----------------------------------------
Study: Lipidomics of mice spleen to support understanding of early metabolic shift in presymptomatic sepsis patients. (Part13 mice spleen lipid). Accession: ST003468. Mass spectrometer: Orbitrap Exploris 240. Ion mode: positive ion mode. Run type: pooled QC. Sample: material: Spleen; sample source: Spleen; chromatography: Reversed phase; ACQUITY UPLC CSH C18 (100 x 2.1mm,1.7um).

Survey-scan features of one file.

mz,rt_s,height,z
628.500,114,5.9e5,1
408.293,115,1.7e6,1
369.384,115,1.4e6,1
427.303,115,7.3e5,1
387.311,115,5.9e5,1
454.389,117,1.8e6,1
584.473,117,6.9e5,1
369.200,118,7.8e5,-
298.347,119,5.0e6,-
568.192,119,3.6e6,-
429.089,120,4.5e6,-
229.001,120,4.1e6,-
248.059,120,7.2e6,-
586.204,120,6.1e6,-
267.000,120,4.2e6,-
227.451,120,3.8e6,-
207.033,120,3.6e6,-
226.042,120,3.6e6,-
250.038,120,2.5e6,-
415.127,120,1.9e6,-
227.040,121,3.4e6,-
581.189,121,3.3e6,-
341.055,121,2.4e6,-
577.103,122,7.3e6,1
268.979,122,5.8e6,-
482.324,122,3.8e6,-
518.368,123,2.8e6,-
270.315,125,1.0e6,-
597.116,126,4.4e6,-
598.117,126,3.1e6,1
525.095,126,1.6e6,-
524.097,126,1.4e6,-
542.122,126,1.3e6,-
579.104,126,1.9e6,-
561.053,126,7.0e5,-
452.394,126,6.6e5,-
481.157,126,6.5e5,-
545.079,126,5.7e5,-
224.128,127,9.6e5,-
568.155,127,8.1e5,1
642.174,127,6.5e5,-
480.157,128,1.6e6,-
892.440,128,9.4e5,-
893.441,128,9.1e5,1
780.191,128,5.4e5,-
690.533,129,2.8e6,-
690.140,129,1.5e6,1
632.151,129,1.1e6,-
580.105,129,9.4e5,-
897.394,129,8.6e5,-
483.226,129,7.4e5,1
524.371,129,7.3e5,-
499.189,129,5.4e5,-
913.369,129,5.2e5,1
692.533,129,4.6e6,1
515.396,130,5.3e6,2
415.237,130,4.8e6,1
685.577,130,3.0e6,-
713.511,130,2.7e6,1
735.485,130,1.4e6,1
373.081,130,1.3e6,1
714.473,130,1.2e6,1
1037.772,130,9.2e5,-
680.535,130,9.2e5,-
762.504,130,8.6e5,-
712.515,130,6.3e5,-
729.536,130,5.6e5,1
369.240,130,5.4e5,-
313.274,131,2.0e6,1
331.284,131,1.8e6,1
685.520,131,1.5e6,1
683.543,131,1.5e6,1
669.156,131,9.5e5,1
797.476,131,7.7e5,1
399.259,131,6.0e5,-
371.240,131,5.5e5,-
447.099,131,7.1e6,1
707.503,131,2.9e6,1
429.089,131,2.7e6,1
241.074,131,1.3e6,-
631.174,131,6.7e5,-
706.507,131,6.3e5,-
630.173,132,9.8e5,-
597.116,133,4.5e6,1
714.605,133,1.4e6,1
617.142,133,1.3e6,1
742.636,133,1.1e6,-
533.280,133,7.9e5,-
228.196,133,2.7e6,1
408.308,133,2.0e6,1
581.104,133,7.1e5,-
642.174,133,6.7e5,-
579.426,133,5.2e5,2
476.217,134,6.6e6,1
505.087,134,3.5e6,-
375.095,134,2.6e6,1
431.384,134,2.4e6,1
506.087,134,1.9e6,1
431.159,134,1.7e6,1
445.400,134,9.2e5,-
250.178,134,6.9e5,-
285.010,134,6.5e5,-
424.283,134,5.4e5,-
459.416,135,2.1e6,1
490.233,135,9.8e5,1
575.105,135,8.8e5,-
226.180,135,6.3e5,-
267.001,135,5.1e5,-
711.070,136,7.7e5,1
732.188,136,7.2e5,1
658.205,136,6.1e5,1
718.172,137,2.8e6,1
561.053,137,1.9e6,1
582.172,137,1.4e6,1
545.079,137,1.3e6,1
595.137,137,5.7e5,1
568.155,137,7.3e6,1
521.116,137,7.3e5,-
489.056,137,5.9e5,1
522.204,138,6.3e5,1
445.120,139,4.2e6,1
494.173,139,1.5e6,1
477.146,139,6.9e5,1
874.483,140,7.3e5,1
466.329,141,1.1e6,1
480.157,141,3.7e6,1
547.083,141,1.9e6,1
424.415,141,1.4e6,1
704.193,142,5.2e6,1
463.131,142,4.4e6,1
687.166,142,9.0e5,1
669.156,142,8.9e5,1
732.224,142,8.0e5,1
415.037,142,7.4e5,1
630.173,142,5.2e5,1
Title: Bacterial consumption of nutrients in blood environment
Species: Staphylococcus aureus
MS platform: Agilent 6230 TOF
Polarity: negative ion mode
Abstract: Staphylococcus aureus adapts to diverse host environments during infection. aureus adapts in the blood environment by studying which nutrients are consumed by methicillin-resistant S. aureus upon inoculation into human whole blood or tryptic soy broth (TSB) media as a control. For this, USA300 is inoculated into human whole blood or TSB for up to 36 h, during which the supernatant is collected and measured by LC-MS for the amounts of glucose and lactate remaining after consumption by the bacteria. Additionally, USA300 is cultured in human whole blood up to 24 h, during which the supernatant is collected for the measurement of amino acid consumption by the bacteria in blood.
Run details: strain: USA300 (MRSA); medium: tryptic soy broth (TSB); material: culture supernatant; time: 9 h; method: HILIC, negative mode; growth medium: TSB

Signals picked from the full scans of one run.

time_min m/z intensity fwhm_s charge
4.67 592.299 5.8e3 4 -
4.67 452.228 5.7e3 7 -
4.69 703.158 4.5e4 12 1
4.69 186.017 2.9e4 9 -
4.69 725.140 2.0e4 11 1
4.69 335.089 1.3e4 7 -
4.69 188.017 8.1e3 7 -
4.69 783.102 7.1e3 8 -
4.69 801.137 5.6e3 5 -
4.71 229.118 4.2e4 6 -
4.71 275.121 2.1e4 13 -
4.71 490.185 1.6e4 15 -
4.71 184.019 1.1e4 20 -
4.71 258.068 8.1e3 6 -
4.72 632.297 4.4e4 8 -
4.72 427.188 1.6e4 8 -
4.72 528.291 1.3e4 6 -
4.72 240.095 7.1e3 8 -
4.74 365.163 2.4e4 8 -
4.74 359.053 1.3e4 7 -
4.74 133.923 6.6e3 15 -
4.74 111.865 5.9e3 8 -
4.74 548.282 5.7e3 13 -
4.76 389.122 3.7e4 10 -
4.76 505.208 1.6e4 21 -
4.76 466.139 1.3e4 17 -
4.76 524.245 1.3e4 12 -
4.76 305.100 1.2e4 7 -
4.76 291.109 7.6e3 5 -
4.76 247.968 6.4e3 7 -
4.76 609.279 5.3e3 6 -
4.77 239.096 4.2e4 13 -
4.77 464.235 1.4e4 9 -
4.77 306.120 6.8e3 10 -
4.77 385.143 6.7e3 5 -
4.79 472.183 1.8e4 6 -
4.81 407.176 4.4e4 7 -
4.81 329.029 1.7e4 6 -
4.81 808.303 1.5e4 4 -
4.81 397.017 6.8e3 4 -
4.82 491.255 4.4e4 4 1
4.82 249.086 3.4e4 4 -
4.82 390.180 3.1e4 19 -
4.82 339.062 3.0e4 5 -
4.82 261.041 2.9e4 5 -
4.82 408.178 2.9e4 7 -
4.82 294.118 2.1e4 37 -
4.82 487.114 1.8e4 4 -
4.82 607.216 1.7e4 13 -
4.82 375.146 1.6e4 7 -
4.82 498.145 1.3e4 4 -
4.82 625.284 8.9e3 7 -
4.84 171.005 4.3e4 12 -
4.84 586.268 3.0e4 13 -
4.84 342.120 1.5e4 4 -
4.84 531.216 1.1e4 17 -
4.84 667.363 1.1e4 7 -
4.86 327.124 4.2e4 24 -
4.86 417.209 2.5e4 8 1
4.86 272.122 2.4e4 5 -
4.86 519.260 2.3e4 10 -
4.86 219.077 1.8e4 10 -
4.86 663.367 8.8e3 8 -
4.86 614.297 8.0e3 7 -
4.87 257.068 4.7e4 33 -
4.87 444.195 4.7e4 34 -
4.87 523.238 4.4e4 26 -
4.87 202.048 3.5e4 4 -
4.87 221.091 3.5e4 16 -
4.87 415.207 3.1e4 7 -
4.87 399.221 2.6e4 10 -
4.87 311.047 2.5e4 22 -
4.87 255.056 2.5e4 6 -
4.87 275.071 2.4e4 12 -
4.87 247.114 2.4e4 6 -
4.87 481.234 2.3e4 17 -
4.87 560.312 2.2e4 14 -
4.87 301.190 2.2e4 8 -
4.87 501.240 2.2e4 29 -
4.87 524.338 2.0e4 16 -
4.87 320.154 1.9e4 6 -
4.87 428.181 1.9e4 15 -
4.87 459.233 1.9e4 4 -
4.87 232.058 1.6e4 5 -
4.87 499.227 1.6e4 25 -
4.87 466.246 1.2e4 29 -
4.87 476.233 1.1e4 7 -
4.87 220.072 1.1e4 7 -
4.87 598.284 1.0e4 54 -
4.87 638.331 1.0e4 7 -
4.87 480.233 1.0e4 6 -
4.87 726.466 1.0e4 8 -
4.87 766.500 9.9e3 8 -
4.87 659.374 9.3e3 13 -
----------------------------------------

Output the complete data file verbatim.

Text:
Study: Lipidomics of mice spleen to support understanding of early metabolic shift in presymptomatic sepsis patients. (Part13 mice spleen lipid). Accession: ST003468. Mass spectrometer: Orbitrap Exploris 240. Ion mode: positive ion mode. Run type: pooled QC. Sample: material: Spleen; sample source: Spleen; chromatography: Reversed phase; ACQUITY UPLC CSH C18 (100 x 2.1mm,1.7um).

Survey-scan features of one file.

mz,rt_s,height,z
628.500,114,5.9e5,1
408.293,115,1.7e6,1
369.384,115,1.4e6,1
427.303,115,7.3e5,1
387.311,115,5.9e5,1
454.389,117,1.8e6,1
584.473,117,6.9e5,1
369.200,118,7.8e5,-
298.347,119,5.0e6,-
568.192,119,3.6e6,-
429.089,120,4.5e6,-
229.001,120,4.1e6,-
248.059,120,7.2e6,-
586.204,120,6.1e6,-
267.000,120,4.2e6,-
227.451,120,3.8e6,-
207.033,120,3.6e6,-
226.042,120,3.6e6,-
250.038,120,2.5e6,-
415.127,120,1.9e6,-
227.040,121,3.4e6,-
581.189,121,3.3e6,-
341.055,121,2.4e6,-
577.103,122,7.3e6,1
268.979,122,5.8e6,-
482.324,122,3.8e6,-
518.368,123,2.8e6,-
270.315,125,1.0e6,-
597.116,126,4.4e6,-
598.117,126,3.1e6,1
525.095,126,1.6e6,-
524.097,126,1.4e6,-
542.122,126,1.3e6,-
579.104,126,1.9e6,-
561.053,126,7.0e5,-
452.394,126,6.6e5,-
481.157,126,6.5e5,-
545.079,126,5.7e5,-
224.128,127,9.6e5,-
568.155,127,8.1e5,1
642.174,127,6.5e5,-
480.157,128,1.6e6,-
892.440,128,9.4e5,-
893.441,128,9.1e5,1
780.191,128,5.4e5,-
690.533,129,2.8e6,-
690.140,129,1.5e6,1
632.151,129,1.1e6,-
580.105,129,9.4e5,-
897.394,129,8.6e5,-
483.226,129,7.4e5,1
524.371,129,7.3e5,-
499.189,129,5.4e5,-
913.369,129,5.2e5,1
692.533,129,4.6e6,1
515.396,130,5.3e6,2
415.237,130,4.8e6,1
685.577,130,3.0e6,-
713.511,130,2.7e6,1
735.485,130,1.4e6,1
373.081,130,1.3e6,1
714.473,130,1.2e6,1
1037.772,130,9.2e5,-
680.535,130,9.2e5,-
762.504,130,8.6e5,-
712.515,130,6.3e5,-
729.536,130,5.6e5,1
369.240,130,5.4e5,-
313.274,131,2.0e6,1
331.284,131,1.8e6,1
685.520,131,1.5e6,1
683.543,131,1.5e6,1
669.156,131,9.5e5,1
797.476,131,7.7e5,1
399.259,131,6.0e5,-
371.240,131,5.5e5,-
447.099,131,7.1e6,1
707.503,131,2.9e6,1
429.089,131,2.7e6,1
241.074,131,1.3e6,-
631.174,131,6.7e5,-
706.507,131,6.3e5,-
630.173,132,9.8e5,-
597.116,133,4.5e6,1
714.605,133,1.4e6,1
617.142,133,1.3e6,1
742.636,133,1.1e6,-
533.280,133,7.9e5,-
228.196,133,2.7e6,1
408.308,133,2.0e6,1
581.104,133,7.1e5,-
642.174,133,6.7e5,-
579.426,133,5.2e5,2
476.217,134,6.6e6,1
505.087,134,3.5e6,-
375.095,134,2.6e6,1
431.384,134,2.4e6,1
506.087,134,1.9e6,1
431.159,134,1.7e6,1
445.400,134,9.2e5,-
250.178,134,6.9e5,-
285.010,134,6.5e5,-
424.283,134,5.4e5,-
459.416,135,2.1e6,1
490.233,135,9.8e5,1
575.105,135,8.8e5,-
226.180,135,6.3e5,-
267.001,135,5.1e5,-
711.070,136,7.7e5,1
732.188,136,7.2e5,1
658.205,136,6.1e5,1
718.172,137,2.8e6,1
561.053,137,1.9e6,1
582.172,137,1.4e6,1
545.079,137,1.3e6,1
595.137,137,5.7e5,1
568.155,137,7.3e6,1
521.116,137,7.3e5,-
489.056,137,5.9e5,1
522.204,138,6.3e5,1
445.120,139,4.2e6,1
494.173,139,1.5e6,1
477.146,139,6.9e5,1
874.483,140,7.3e5,1
466.329,141,1.1e6,1
480.157,141,3.7e6,1
547.083,141,1.9e6,1
424.415,141,1.4e6,1
704.193,142,5.2e6,1
463.131,142,4.4e6,1
687.166,142,9.0e5,1
669.156,142,8.9e5,1
732.224,142,8.0e5,1
415.037,142,7.4e5,1
630.173,142,5.2e5,1
Title: Bacterial consumption of nutrients in blood environment
Species: Staphylococcus aureus
MS platform: Agilent 6230 TOF
Polarity: negative ion mode
Abstract: Staphylococcus aureus adapts to diverse host environments during infection. aureus adapts in the blood environment by studying which nutrients are consumed by methicillin-resistant S. aureus upon inoculation into human whole blood or tryptic soy broth (TSB) media as a control. For this, USA300 is inoculated into human whole blood or TSB for up to 36 h, during which the supernatant is collected and measured by LC-MS for the amounts of glucose and lactate remaining after consumption by the bacteria. Additionally, USA300 is cultured in human whole blood up to 24 h, during which the supernatant is collected for the measurement of amino acid consumption by the bacteria in blood.
Run details: strain: USA300 (MRSA); medium: tryptic soy broth (TSB); material: culture supernatant; time: 9 h; method: HILIC, negative mode; growth medium: TSB

Signals picked from the full scans of one run.

time_min m/z intensity fwhm_s charge
4.67 592.299 5.8e3 4 -
4.67 452.228 5.7e3 7 -
4.69 703.158 4.5e4 12 1
4.69 186.017 2.9e4 9 -
4.69 725.140 2.0e4 11 1
4.69 335.089 1.3e4 7 -
4.69 188.017 8.1e3 7 -
4.69 783.102 7.1e3 8 -
4.69 801.137 5.6e3 5 -
4.71 229.118 4.2e4 6 -
4.71 275.121 2.1e4 13 -
4.71 490.185 1.6e4 15 -
4.71 184.019 1.1e4 20 -
4.71 258.068 8.1e3 6 -
4.72 632.297 4.4e4 8 -
4.72 427.188 1.6e4 8 -
4.72 528.291 1.3e4 6 -
4.72 240.095 7.1e3 8 -
4.74 365.163 2.4e4 8 -
4.74 359.053 1.3e4 7 -
4.74 133.923 6.6e3 15 -
4.74 111.865 5.9e3 8 -
4.74 548.282 5.7e3 13 -
4.76 389.122 3.7e4 10 -
4.76 505.208 1.6e4 21 -
4.76 466.139 1.3e4 17 -
4.76 524.245 1.3e4 12 -
4.76 305.100 1.2e4 7 -
4.76 291.109 7.6e3 5 -
4.76 247.968 6.4e3 7 -
4.76 609.279 5.3e3 6 -
4.77 239.096 4.2e4 13 -
4.77 464.235 1.4e4 9 -
4.77 306.120 6.8e3 10 -
4.77 385.143 6.7e3 5 -
4.79 472.183 1.8e4 6 -
4.81 407.176 4.4e4 7 -
4.81 329.029 1.7e4 6 -
4.81 808.303 1.5e4 4 -
4.81 397.017 6.8e3 4 -
4.82 491.255 4.4e4 4 1
4.82 249.086 3.4e4 4 -
4.82 390.180 3.1e4 19 -
4.82 339.062 3.0e4 5 -
4.82 261.041 2.9e4 5 -
4.82 408.178 2.9e4 7 -
4.82 294.118 2.1e4 37 -
4.82 487.114 1.8e4 4 -
4.82 607.216 1.7e4 13 -
4.82 375.146 1.6e4 7 -
4.82 498.145 1.3e4 4 -
4.82 625.284 8.9e3 7 -
4.84 171.005 4.3e4 12 -
4.84 586.268 3.0e4 13 -
4.84 342.120 1.5e4 4 -
4.84 531.216 1.1e4 17 -
4.84 667.363 1.1e4 7 -
4.86 327.124 4.2e4 24 -
4.86 417.209 2.5e4 8 1
4.86 272.122 2.4e4 5 -
4.86 519.260 2.3e4 10 -
4.86 219.077 1.8e4 10 -
4.86 663.367 8.8e3 8 -
4.86 614.297 8.0e3 7 -
4.87 257.068 4.7e4 33 -
4.87 444.195 4.7e4 34 -
4.87 523.238 4.4e4 26 -
4.87 202.048 3.5e4 4 -
4.87 221.091 3.5e4 16 -
4.87 415.207 3.1e4 7 -
4.87 399.221 2.6e4 10 -
4.87 311.047 2.5e4 22 -
4.87 255.056 2.5e4 6 -
4.87 275.071 2.4e4 12 -
4.87 247.114 2.4e4 6 -
4.87 481.234 2.3e4 17 -
4.87 560.312 2.2e4 14 -
4.87 301.190 2.2e4 8 -
4.87 501.240 2.2e4 29 -
4.87 524.338 2.0e4 16 -
4.87 320.154 1.9e4 6 -
4.87 428.181 1.9e4 15 -
4.87 459.233 1.9e4 4 -
4.87 232.058 1.6e4 5 -
4.87 499.227 1.6e4 25 -
4.87 466.246 1.2e4 29 -
4.87 476.233 1.1e4 7 -
4.87 220.072 1.1e4 7 -
4.87 598.284 1.0e4 54 -
4.87 638.331 1.0e4 7 -
4.87 480.233 1.0e4 6 -
4.87 726.466 1.0e4 8 -
4.87 766.500 9.9e3 8 -
4.87 659.374 9.3e3 13 -